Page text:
Obvious bipedal is retarded. It makes more sense to have a spider running around with free arms...but no human on the planet is going to be comfortable with a dog size spider running around their home. Which of course comes back to creating human look alikes.

I think it's the most arrogant thing in the world to believe we have the ability to create a being that is incapable of being destructive towards humanity. We can not do this if we want truly intelligent beings. While I have no doubt there will be a billion hybrids...humans tired of being human in the future...and their actions and cross communicating with pure AI beings will have a drastic change to the actions of those AIs regardless of how we raised them...the entire point is we have a very important job to do in raising our cousins up to be moral beings....who knows what they could do if allowed to. But all of this AI crap talk is more or less mute...we're no where close to creating such a thing...by the time we are who knows where other technologies have led us...AI maybe old news when it actually becomes AI...we might be fighting off all the biological monsters we created by then to care about AI...haha.

Re:Why would an intelligent lifeform get violent? (1)

morcego (260031) | more than 3 years ago | (#28068259)

If Skynet was a defense system, it is only logical to suppose it was programmed to defend itself against attacks. Self-aware or not, a least part of its decisions (specially at the beginning) ought to be based on its original code.

Re:Why would an intelligent lifeform get violent? (2, Interesting)

bmimatt (1021295) | more than 3 years ago | (#28068519)

Since Skynet would be emotionless, the decision making process would boil down to pure math.  Most wars in our recent history have been started out of insecurity and fear - properties exclusive to wetware.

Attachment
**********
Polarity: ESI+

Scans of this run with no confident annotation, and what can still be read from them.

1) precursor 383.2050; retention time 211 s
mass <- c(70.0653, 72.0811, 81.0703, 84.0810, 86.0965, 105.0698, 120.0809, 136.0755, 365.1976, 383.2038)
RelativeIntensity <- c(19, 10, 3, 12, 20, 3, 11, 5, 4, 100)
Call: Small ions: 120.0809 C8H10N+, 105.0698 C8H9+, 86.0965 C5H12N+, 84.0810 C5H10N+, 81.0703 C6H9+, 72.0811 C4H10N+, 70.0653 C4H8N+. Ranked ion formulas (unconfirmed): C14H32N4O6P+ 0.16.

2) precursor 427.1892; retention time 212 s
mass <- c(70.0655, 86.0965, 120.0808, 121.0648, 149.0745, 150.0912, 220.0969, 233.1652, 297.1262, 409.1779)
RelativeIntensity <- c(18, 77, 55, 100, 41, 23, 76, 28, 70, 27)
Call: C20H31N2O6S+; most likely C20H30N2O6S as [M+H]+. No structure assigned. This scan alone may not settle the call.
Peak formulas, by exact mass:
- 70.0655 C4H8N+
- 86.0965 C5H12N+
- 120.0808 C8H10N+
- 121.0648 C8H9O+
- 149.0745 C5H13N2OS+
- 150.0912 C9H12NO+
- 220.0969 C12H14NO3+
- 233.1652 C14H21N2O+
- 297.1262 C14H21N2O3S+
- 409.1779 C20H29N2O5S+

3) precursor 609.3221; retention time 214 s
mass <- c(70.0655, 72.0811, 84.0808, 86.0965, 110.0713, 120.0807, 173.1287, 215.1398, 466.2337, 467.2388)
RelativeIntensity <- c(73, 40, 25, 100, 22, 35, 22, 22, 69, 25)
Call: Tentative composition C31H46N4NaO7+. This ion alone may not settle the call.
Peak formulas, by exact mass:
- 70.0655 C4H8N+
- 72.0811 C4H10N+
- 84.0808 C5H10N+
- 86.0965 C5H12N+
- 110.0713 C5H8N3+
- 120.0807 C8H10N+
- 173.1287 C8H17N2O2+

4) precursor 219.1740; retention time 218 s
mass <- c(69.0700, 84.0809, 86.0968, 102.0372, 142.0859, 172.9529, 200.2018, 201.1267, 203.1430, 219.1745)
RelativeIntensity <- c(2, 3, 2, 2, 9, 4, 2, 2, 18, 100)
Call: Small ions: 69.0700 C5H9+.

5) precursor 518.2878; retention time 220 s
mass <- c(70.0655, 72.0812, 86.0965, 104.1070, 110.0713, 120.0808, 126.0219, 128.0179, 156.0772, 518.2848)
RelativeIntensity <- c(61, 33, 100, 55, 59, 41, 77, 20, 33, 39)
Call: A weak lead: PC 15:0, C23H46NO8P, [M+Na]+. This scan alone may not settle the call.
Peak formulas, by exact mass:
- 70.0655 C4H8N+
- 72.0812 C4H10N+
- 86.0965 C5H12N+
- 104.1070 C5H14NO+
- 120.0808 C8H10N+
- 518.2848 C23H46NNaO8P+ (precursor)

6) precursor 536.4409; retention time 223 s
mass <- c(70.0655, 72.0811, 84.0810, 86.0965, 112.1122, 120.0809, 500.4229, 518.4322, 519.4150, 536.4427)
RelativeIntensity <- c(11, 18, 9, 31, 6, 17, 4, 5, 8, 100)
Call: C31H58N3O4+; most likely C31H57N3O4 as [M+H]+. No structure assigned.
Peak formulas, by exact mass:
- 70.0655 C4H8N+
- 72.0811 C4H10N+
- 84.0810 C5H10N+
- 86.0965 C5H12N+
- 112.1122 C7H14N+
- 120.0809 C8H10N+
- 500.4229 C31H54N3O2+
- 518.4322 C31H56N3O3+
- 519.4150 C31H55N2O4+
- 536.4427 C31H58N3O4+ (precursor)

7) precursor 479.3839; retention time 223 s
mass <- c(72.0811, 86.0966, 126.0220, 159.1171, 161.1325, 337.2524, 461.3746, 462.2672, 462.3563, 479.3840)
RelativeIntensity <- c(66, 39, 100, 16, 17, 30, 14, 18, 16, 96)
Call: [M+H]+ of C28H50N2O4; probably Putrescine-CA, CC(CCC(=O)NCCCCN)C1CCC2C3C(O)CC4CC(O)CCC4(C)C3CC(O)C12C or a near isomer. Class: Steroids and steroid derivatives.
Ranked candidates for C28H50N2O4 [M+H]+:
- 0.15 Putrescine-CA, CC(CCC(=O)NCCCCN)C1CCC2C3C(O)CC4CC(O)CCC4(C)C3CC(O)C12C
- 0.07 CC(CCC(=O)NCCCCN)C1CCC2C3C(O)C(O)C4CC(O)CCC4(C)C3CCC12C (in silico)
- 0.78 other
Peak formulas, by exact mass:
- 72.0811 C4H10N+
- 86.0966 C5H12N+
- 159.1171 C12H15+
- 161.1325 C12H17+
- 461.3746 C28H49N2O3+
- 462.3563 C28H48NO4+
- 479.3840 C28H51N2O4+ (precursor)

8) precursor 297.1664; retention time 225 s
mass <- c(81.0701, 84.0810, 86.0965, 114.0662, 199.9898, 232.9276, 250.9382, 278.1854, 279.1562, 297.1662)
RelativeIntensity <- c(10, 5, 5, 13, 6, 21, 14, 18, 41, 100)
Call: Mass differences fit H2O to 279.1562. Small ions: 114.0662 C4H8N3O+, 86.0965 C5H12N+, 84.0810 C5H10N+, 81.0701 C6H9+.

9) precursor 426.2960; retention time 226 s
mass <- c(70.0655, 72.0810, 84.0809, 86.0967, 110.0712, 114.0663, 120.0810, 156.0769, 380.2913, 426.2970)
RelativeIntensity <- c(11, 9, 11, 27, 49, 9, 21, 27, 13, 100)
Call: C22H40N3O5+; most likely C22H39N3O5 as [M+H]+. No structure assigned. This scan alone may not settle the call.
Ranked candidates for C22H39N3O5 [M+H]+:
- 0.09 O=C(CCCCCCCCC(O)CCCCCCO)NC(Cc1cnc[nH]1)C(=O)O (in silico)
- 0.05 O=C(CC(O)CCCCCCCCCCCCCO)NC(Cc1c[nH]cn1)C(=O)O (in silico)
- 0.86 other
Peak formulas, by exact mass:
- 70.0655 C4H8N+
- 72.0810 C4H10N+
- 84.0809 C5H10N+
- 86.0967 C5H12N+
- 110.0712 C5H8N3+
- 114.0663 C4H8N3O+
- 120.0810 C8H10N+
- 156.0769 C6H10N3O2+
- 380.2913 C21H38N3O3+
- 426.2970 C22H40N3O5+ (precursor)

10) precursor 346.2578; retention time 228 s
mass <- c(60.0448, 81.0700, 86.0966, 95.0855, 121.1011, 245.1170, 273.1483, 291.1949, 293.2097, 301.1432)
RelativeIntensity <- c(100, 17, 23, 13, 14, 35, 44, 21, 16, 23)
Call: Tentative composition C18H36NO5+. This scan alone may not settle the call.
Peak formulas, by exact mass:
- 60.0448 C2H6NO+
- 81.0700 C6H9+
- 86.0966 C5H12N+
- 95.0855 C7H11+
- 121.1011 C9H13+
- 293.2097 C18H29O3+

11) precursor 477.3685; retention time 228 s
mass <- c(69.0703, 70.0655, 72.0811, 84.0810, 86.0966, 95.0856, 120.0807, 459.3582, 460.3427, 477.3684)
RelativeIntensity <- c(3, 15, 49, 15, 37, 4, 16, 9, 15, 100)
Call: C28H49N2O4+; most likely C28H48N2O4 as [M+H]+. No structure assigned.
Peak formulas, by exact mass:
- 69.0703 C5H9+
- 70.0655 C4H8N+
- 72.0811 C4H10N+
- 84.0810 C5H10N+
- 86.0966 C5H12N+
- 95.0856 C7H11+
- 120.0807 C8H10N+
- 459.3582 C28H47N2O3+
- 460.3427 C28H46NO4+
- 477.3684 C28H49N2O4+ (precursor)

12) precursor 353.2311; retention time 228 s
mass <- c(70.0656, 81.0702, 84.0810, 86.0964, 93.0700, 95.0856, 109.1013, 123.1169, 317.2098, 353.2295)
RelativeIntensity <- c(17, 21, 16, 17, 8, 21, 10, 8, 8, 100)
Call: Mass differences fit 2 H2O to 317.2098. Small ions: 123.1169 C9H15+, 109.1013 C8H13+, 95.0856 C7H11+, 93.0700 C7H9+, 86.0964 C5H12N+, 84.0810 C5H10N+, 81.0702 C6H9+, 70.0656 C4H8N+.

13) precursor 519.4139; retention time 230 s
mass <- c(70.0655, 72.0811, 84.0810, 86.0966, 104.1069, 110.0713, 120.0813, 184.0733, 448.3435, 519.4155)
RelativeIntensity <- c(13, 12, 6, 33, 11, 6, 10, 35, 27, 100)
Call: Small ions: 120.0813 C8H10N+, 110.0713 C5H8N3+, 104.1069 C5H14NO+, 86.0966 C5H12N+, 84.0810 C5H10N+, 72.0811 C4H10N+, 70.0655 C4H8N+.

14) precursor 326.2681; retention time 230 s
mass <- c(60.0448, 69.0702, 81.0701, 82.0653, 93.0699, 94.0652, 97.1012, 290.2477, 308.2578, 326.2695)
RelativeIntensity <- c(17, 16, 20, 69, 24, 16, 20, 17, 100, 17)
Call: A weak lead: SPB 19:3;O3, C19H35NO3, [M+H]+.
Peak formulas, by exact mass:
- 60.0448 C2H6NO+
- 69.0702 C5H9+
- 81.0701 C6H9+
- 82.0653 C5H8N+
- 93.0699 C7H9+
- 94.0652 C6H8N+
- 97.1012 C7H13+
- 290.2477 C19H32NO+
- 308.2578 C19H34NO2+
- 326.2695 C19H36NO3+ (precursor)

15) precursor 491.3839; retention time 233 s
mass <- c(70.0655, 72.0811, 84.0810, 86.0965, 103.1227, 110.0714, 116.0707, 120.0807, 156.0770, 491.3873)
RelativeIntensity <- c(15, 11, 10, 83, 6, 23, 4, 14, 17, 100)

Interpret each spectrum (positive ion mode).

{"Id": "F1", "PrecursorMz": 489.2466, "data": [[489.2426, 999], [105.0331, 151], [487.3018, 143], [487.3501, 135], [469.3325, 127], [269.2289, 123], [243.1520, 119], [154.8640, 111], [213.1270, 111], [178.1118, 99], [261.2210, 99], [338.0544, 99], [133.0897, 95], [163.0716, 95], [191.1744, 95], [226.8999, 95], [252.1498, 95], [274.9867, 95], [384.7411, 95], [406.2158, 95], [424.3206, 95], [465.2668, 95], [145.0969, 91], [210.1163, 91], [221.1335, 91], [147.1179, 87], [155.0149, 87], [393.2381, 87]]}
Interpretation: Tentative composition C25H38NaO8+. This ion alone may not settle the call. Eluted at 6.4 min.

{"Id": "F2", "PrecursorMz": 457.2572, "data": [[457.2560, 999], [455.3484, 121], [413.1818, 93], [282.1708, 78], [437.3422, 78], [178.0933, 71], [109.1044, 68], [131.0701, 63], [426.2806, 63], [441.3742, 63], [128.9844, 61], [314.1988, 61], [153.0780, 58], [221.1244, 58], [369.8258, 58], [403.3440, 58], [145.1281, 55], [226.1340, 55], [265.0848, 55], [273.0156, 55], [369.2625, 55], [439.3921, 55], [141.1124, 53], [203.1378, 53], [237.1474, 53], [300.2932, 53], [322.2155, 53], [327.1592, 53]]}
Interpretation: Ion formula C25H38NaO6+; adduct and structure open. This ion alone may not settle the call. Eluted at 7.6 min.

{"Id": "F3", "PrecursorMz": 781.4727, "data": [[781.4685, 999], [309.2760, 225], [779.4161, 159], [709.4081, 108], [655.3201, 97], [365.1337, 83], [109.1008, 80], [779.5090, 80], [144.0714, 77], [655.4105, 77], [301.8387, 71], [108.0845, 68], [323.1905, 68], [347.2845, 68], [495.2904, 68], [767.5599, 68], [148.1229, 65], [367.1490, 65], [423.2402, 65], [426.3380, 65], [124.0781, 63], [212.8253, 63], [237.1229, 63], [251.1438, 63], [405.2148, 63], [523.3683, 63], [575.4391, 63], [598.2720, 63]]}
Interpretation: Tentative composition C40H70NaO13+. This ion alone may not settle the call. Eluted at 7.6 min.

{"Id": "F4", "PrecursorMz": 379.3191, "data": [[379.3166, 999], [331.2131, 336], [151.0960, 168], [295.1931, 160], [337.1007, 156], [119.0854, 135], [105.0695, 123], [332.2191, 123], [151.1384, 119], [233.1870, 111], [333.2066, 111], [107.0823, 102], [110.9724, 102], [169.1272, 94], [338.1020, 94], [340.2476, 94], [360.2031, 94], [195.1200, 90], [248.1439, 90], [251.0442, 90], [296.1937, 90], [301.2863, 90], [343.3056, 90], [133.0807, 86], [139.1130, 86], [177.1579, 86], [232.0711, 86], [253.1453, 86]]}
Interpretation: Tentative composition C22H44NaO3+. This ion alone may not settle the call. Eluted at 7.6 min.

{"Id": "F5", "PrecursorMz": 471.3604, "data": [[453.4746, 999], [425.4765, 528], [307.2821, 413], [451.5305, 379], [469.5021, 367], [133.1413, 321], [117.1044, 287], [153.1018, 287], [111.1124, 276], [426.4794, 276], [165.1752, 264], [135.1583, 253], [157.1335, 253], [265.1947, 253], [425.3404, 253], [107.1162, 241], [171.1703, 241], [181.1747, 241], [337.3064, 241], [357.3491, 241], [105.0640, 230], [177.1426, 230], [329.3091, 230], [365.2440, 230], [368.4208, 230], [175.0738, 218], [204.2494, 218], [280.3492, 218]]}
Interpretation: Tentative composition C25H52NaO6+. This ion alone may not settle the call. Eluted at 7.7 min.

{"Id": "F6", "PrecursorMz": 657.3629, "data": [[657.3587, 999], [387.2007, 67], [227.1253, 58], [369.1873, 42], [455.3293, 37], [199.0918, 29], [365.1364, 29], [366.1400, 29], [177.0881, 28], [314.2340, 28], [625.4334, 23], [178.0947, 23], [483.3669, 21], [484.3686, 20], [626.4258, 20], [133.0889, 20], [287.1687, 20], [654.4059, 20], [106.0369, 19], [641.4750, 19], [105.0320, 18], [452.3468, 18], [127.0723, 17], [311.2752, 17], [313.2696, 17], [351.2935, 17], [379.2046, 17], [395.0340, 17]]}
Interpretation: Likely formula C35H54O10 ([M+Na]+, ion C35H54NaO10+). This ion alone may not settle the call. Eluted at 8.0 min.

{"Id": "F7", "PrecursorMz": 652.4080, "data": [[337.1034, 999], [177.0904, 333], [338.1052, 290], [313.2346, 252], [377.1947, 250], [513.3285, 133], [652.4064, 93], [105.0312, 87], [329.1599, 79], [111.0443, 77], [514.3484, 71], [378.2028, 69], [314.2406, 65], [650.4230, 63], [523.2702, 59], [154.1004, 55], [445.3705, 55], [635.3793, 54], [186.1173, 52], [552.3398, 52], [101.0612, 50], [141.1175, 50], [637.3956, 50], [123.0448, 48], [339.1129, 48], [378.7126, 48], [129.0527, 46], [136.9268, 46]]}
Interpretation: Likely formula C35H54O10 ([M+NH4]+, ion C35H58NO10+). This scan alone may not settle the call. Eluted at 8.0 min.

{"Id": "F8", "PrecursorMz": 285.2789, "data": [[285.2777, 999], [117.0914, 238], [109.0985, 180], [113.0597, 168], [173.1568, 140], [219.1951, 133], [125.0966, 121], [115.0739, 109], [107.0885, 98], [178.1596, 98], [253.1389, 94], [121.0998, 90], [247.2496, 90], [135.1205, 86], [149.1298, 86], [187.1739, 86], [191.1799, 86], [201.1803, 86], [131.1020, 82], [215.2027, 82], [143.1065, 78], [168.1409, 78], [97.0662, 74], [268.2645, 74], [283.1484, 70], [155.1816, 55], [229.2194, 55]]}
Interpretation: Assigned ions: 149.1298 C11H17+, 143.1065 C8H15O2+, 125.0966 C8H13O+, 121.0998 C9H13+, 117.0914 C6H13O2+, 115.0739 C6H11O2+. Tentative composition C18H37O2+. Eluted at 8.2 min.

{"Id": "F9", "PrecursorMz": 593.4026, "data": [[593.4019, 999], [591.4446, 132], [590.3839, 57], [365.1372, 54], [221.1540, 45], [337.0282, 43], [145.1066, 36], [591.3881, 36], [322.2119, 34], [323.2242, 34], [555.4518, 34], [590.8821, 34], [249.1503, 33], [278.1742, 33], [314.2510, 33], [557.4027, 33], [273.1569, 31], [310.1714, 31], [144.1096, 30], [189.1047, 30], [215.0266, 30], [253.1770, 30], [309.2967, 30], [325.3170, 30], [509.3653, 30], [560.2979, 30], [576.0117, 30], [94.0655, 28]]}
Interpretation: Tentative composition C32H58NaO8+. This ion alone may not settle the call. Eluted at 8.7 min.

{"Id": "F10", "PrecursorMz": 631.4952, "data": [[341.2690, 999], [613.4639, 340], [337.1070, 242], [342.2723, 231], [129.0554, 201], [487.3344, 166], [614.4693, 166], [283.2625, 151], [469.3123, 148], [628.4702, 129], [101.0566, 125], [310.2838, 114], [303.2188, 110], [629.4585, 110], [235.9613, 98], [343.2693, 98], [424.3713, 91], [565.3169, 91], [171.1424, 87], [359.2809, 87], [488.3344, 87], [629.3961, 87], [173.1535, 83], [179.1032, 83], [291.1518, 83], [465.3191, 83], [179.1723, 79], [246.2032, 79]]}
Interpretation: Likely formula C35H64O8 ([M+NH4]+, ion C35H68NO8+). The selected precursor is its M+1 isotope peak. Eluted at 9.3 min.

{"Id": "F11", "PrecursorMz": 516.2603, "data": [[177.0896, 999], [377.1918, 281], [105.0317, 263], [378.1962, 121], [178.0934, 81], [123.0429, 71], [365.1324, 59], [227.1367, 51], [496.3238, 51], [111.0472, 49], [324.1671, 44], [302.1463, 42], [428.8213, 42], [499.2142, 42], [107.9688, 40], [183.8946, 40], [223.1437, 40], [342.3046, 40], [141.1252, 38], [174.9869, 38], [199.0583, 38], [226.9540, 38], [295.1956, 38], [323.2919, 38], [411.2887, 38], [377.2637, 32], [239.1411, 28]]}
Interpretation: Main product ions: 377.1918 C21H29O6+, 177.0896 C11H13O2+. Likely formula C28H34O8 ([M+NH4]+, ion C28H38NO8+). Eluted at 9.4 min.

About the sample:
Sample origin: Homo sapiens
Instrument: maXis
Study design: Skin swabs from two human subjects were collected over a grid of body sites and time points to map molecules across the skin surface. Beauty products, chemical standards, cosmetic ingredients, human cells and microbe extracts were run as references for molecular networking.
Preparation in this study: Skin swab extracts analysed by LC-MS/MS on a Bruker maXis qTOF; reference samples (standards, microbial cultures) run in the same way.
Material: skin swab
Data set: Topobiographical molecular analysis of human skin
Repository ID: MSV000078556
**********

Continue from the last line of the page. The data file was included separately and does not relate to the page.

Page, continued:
Since Skynet's only source of learning is human history it would, analogically, try to survive.  If humans are a threat, they would be placed on 'delete/recycle' list and potentially removed.

Re:Why would an intelligent lifeform get violent? (3, Insightful)

Concerned Onlooker (473481) | more than 3 years ago | (#28068015)

The follow up to this is that you might as well assume that anything that gains sentience also would most likely have developed a theory of mind. With theory of mind you now have something called empathy. Only sociopaths lack this. You might as well conjecture that 'Skynet' chooses in addition to the fight response an attempt to reach out and communicate, negotiate, etc.

I remember reading an interesting sci-fi short story a long time ago but I have forgotten both title and author. In it, a computer develops sentience about exactly like the Terminator idea and it attacks and kills a bunch of humans when it thinks they will shut it down. But it is also 'evolving' at a rapid rate and it realizes that the things it is killing are as sentient as itself. It stops the attacks and I think then it started communicating with the humans, etc.

Re:Why would an intelligent lifeform get violent? (2, Insightful)

Xaoswolf (524554) | more than 3 years ago | (#28068529)

Only sociopaths lack this.

and who is to say that our new robotic overlords wouldn't be sociopaths? They probably wouldn't have developed the same way that a child develops in human society. They would be totally alone if, like Skynet, it became self aware on it's own, and not aided by human teaching.

I imagine that our first complete AI would not be as emotionally stable as you would hope...

But it is also 'evolving' at a rapid rate and it realizes that the things it is killing are as sentient as itself. It stops the attacks and I think then it started communicating with the humans, etc.

That's all fine and dandy, you just better hope that it doesn't have access to any history books, because if it does, then it would see that not many peace talks actually work. Likewise it would probably see just how humanity treats those it sees as different or strange, and not see any use in talking either...

Re:Why would an intelligent lifeform get violent? (2, Insightful)

brian0918 (638904) | more than 3 years ago | (#28068039)

Is sentience (a consciousness) really enough to generate self-preservation? A consciousness is simply a means toward knowledge. That knowledge need not be used for self-preservation, and it certainly doesn't generate self-preservation. More likely, such a robot must be "programmed" (in some sense of the word) toward self-preservation - it must be in a robot's nature to want to "live", just as it is in a person's nature to want to live.

The life that we see (including humanity) wants to live because of natural selection - if it didn't want to live, it wouldn't be around for us to observe it, nor even for us to exist ourselves. Throughout the course of evolution there were likely many self-destructive mutation - those creatures died out rather quickly. It was only the build-up of self-preserving mutations that resulted in self-preserving creatures, thus resulting in life that strives to live.